The natural foods industry has long been aware of the selling power—and the lack of meaning—of the word "natural" on food labels. And brands, truly natural or not, continue to use it because people continue to buy it. A new study published in Journal of Food Science demonstrates, though, just how what the natural claim does for a product in consumers’ minds.
Researchers at Ohio State University set up a couple scenarios meant to simulate a grocery store taste-test of peanut butter. One involved people being asked to just evaluate the products—which were identical, but one labeled all-natural and the other not—they were presented with, and the other in which a server jumped in and talked up the one peanut butter’s all-natural status.
The researchers found that people’s expectations of both quality and nutritional content increased for the "natural" product—but the label alone was not enough to make a difference in how much they liked it or were willing to pay for it. When the server got involved and talked about the one peanut butter being made with natural ingredients, however, people were suddenly more willing to pay more—by an average of 8 percent—for that version of the product.
Lead author of the study and Ohio State University assistant professor Christopher Simons said these results—which were observed across a diverse group of study participants—underscore the need for the FDA to issue a clear definition and regulations around the natural and all-natural claims that are found on so many foods.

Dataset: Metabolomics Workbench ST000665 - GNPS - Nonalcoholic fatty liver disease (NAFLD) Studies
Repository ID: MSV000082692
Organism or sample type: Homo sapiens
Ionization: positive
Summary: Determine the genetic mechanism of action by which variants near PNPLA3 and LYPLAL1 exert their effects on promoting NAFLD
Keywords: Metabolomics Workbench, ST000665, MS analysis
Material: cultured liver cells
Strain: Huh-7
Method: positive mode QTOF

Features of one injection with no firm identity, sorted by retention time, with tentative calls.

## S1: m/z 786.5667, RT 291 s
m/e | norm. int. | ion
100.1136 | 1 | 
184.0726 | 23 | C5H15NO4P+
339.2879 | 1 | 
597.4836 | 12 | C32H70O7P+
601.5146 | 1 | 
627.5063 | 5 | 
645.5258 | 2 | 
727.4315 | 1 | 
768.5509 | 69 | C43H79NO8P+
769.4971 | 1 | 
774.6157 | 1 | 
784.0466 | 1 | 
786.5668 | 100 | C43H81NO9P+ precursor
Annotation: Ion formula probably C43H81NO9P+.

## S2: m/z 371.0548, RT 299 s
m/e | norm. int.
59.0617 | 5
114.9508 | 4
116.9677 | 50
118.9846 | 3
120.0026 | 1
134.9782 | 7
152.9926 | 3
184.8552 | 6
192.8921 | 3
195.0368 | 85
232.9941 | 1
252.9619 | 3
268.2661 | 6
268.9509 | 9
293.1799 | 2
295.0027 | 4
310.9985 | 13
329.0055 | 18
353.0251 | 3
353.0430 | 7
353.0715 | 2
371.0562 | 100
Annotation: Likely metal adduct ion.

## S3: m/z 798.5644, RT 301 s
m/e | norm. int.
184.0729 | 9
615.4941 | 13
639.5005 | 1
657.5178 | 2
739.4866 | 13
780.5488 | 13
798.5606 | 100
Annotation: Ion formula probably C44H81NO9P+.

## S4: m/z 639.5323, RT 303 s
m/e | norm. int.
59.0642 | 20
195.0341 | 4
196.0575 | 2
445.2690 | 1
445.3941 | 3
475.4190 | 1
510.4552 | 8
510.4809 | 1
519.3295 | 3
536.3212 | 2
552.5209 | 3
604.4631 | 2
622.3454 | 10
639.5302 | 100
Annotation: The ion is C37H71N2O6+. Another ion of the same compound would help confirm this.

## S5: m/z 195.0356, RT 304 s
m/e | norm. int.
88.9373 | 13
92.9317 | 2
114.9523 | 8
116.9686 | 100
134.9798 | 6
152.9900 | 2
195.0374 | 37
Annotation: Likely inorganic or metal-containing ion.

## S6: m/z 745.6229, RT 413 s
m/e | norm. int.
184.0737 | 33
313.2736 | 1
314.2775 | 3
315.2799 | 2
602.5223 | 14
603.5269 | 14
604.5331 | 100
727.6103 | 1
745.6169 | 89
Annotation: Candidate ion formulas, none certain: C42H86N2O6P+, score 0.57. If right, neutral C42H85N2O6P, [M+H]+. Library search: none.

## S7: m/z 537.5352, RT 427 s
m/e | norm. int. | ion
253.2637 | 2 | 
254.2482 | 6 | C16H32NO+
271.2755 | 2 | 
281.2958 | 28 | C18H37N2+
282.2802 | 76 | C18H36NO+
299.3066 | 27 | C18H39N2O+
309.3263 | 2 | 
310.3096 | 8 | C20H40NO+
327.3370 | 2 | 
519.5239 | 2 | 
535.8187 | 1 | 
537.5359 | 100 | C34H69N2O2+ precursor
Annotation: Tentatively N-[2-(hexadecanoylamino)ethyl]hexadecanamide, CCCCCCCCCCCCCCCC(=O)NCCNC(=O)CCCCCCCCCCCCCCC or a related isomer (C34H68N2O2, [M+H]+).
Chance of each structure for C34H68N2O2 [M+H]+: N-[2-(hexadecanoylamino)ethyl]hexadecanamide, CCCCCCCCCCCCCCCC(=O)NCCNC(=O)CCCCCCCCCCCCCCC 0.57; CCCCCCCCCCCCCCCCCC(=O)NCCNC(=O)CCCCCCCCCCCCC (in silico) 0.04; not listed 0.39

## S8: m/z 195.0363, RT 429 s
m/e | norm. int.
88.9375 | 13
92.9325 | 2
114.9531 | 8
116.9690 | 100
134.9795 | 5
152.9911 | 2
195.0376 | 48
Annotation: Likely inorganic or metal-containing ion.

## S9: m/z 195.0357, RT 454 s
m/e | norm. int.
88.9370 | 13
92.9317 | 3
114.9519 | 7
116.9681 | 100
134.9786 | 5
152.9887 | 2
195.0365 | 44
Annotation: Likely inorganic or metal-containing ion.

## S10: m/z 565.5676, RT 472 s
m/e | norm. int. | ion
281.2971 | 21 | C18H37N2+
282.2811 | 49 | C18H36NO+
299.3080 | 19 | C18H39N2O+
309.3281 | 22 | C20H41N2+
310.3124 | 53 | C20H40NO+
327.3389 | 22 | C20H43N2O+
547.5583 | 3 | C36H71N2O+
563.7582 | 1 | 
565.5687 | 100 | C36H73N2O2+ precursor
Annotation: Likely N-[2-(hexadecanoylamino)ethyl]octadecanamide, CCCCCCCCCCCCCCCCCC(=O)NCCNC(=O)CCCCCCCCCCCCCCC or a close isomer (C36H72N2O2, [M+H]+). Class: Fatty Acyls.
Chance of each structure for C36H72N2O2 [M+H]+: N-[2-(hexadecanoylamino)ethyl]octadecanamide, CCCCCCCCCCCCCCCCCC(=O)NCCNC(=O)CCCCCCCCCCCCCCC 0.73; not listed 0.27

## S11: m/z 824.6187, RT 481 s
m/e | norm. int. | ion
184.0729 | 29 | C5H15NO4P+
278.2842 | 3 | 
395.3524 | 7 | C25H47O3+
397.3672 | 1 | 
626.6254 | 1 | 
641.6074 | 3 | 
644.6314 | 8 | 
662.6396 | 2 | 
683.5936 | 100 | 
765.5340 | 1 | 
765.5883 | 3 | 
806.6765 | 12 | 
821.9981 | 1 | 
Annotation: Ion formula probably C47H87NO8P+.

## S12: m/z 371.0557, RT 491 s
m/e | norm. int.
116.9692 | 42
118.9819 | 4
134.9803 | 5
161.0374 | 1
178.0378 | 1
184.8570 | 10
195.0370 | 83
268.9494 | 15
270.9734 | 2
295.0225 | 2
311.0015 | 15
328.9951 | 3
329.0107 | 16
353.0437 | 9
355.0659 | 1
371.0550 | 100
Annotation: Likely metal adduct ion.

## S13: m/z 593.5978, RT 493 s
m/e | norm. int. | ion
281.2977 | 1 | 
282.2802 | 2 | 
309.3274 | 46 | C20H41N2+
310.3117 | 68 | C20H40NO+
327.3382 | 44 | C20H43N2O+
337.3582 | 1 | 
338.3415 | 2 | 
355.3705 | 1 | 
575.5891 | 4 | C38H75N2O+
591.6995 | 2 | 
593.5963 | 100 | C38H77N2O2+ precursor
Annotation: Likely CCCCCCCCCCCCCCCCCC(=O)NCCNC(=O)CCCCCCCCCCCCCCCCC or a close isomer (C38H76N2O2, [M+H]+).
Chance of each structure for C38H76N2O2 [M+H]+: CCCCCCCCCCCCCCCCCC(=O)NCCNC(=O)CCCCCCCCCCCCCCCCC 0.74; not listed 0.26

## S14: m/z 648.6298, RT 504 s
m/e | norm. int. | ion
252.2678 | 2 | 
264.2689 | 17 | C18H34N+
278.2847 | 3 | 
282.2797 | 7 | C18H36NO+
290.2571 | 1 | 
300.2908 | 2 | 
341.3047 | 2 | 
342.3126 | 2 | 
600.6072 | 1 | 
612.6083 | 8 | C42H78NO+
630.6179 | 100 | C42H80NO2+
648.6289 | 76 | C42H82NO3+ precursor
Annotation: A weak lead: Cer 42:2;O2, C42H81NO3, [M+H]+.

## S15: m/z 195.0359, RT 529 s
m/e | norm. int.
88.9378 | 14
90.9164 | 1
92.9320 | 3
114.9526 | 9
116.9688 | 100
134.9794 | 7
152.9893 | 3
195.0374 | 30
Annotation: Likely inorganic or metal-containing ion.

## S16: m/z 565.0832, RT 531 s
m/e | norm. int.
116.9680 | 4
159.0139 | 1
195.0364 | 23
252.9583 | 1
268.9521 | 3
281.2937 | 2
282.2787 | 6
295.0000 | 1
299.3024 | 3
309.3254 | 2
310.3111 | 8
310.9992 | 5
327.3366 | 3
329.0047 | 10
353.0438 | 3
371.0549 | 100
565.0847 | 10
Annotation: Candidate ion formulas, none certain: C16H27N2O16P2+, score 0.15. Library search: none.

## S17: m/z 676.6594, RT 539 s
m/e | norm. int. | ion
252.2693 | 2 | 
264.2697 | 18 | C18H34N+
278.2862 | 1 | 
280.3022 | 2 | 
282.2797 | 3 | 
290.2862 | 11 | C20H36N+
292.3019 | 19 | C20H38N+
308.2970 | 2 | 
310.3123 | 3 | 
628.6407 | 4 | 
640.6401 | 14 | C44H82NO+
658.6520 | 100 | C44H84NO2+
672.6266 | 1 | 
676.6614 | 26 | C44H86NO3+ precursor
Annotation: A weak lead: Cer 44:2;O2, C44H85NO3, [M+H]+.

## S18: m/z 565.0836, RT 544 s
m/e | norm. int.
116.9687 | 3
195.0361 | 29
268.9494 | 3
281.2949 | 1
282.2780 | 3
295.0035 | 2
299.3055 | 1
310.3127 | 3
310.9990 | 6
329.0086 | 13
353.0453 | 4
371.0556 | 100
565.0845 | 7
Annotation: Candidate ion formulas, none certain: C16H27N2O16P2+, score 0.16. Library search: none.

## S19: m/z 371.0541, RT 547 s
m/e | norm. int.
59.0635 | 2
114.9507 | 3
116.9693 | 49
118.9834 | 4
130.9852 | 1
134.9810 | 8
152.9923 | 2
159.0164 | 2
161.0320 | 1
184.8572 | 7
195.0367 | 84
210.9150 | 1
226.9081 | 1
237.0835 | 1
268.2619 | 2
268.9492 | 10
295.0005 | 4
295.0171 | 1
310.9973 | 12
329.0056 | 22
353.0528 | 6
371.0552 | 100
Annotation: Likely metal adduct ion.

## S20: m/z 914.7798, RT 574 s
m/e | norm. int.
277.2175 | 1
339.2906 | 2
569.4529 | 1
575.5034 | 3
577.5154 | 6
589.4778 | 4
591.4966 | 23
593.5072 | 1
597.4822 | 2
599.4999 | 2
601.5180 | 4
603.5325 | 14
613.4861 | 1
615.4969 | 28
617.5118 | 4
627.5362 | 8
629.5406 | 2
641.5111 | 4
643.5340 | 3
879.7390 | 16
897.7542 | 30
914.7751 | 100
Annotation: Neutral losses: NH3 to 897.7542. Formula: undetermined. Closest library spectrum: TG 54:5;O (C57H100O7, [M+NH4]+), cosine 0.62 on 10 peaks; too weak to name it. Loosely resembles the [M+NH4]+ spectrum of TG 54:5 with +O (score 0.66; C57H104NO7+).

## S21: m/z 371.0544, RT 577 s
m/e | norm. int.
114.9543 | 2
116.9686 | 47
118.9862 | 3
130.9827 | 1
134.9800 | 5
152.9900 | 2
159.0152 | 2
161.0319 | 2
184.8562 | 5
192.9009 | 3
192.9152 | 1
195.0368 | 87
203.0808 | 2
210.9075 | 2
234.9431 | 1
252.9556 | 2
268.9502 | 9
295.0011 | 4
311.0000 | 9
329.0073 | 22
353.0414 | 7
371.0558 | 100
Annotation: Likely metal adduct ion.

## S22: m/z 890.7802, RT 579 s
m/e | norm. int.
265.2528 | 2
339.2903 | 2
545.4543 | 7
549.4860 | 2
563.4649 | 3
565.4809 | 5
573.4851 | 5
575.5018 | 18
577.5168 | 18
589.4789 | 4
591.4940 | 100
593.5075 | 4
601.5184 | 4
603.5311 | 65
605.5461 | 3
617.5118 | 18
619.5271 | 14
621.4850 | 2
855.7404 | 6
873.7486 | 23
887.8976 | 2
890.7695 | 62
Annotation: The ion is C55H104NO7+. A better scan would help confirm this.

The social interaction is what drove the largest change in how willing people were to spend more but even without that social influence, he added, the confusion has an impact on consumer purchases.
"Our interpretation is that the natural label conveys meaning to a consumer that is interpreted as a 'better' product (higher quality and more nutritious). Consumers think they are getting a better product when in fact there is no clear definition of what natural is or how food manufacturers should use this label," said Simons. "This may not translate to a willingness to spend more money on the product, but it likely impacts consumer choices when selecting products."